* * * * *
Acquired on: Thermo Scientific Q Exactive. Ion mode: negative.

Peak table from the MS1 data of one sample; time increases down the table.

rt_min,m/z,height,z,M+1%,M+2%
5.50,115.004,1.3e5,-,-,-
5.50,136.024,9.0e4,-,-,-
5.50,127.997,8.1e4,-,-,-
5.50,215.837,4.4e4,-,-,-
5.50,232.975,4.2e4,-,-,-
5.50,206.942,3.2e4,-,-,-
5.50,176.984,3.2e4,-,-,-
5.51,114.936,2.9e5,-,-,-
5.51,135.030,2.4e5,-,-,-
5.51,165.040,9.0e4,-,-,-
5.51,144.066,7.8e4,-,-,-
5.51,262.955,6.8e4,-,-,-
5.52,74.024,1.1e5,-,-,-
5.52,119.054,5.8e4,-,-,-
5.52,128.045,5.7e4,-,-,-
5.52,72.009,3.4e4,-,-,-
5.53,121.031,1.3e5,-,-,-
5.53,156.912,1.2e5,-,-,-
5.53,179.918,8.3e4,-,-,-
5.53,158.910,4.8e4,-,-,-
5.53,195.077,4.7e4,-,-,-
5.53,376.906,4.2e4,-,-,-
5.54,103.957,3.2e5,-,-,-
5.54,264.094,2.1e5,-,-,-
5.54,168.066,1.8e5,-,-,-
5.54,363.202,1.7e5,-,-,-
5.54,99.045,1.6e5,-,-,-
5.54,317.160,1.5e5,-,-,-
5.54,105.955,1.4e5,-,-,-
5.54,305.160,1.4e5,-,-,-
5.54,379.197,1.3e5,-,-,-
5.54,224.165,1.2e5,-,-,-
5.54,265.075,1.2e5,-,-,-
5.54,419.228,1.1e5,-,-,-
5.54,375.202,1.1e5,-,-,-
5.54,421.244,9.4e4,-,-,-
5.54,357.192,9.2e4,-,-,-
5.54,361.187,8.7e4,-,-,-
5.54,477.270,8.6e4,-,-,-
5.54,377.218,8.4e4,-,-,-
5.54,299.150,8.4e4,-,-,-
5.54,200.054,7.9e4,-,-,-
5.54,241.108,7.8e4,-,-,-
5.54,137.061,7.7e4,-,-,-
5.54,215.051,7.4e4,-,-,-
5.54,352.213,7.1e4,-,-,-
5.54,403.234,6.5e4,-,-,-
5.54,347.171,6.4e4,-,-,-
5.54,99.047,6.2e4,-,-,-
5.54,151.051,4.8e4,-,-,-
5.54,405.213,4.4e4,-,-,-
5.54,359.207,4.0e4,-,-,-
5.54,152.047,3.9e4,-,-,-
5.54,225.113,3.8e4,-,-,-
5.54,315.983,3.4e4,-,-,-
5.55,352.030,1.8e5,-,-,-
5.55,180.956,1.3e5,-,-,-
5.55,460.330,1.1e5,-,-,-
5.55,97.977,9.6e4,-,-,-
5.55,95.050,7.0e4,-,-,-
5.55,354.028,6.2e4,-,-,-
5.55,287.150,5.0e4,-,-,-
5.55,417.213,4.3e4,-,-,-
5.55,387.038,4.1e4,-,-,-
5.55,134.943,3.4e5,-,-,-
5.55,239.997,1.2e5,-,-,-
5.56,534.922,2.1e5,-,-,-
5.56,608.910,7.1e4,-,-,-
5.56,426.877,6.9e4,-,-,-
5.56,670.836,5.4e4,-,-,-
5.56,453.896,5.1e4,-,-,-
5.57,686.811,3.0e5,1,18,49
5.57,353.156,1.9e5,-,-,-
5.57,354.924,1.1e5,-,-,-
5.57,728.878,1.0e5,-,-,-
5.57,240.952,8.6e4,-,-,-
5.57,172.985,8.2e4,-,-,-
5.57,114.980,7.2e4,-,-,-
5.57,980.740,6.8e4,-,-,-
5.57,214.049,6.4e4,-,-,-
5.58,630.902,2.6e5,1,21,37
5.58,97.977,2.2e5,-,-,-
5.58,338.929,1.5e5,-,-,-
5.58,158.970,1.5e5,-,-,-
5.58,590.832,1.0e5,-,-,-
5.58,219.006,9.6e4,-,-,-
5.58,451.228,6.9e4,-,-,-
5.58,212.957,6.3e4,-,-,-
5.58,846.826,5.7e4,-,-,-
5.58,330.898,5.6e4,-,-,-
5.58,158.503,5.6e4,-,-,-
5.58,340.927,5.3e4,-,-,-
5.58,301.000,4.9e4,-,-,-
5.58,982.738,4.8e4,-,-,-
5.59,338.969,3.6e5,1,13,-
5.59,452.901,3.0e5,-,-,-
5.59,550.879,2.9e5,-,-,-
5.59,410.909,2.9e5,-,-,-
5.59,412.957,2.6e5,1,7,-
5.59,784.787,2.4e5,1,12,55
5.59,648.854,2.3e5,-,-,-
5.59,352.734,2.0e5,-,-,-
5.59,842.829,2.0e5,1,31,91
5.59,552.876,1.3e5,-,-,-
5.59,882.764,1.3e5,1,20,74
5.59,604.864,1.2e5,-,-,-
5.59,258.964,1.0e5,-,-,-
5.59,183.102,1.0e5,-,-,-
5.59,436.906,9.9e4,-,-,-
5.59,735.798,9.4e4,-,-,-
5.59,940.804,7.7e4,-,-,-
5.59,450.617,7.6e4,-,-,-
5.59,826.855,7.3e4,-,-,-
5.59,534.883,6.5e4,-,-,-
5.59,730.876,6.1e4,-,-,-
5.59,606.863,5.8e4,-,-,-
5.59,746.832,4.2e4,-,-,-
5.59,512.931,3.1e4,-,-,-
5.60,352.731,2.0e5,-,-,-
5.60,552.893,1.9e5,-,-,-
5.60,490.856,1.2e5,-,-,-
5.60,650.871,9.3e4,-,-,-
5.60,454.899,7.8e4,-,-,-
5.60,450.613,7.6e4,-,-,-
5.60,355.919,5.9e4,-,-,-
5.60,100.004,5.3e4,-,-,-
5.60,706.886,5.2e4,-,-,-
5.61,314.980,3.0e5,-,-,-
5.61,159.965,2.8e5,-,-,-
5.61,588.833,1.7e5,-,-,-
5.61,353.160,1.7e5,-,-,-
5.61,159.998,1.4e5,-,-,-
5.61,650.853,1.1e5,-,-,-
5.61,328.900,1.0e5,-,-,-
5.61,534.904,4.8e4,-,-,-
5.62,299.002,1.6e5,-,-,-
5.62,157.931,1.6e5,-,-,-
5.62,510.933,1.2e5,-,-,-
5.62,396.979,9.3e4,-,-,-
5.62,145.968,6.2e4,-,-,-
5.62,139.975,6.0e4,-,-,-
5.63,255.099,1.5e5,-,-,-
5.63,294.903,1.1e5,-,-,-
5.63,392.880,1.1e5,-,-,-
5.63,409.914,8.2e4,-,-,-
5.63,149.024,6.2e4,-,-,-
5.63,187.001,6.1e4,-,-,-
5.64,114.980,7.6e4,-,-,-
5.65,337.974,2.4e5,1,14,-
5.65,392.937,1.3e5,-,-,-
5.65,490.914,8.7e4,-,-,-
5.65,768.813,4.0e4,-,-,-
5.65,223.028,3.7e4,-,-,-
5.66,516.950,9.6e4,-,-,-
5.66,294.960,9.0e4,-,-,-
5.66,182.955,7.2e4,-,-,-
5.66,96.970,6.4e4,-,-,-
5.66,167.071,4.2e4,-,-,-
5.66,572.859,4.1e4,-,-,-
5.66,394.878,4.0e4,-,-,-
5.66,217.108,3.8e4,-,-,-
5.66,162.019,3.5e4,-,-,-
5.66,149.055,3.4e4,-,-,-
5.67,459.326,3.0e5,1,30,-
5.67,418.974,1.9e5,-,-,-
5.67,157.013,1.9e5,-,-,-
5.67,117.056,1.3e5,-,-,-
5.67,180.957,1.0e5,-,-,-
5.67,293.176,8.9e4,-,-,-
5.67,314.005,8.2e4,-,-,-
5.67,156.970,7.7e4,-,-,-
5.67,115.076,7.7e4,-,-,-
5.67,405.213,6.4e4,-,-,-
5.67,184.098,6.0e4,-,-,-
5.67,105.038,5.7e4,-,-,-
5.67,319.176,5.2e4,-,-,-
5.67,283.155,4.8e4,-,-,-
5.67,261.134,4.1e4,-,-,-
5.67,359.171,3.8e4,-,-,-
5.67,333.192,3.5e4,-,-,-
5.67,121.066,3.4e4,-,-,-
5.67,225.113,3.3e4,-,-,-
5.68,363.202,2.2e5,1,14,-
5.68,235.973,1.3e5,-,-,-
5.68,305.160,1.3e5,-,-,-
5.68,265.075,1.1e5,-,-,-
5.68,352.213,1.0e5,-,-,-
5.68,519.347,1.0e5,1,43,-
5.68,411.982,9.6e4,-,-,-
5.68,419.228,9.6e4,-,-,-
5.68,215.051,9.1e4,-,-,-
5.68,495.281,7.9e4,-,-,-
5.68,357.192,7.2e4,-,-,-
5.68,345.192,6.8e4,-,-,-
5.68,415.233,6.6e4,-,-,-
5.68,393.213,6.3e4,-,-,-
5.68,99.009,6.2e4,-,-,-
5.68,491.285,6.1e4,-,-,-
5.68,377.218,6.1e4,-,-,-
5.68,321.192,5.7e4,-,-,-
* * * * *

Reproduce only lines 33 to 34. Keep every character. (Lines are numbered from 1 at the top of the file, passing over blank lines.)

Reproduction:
5.54,305.160,1.4e5,-,-,-
5.54,379.197,1.3e5,-,-,-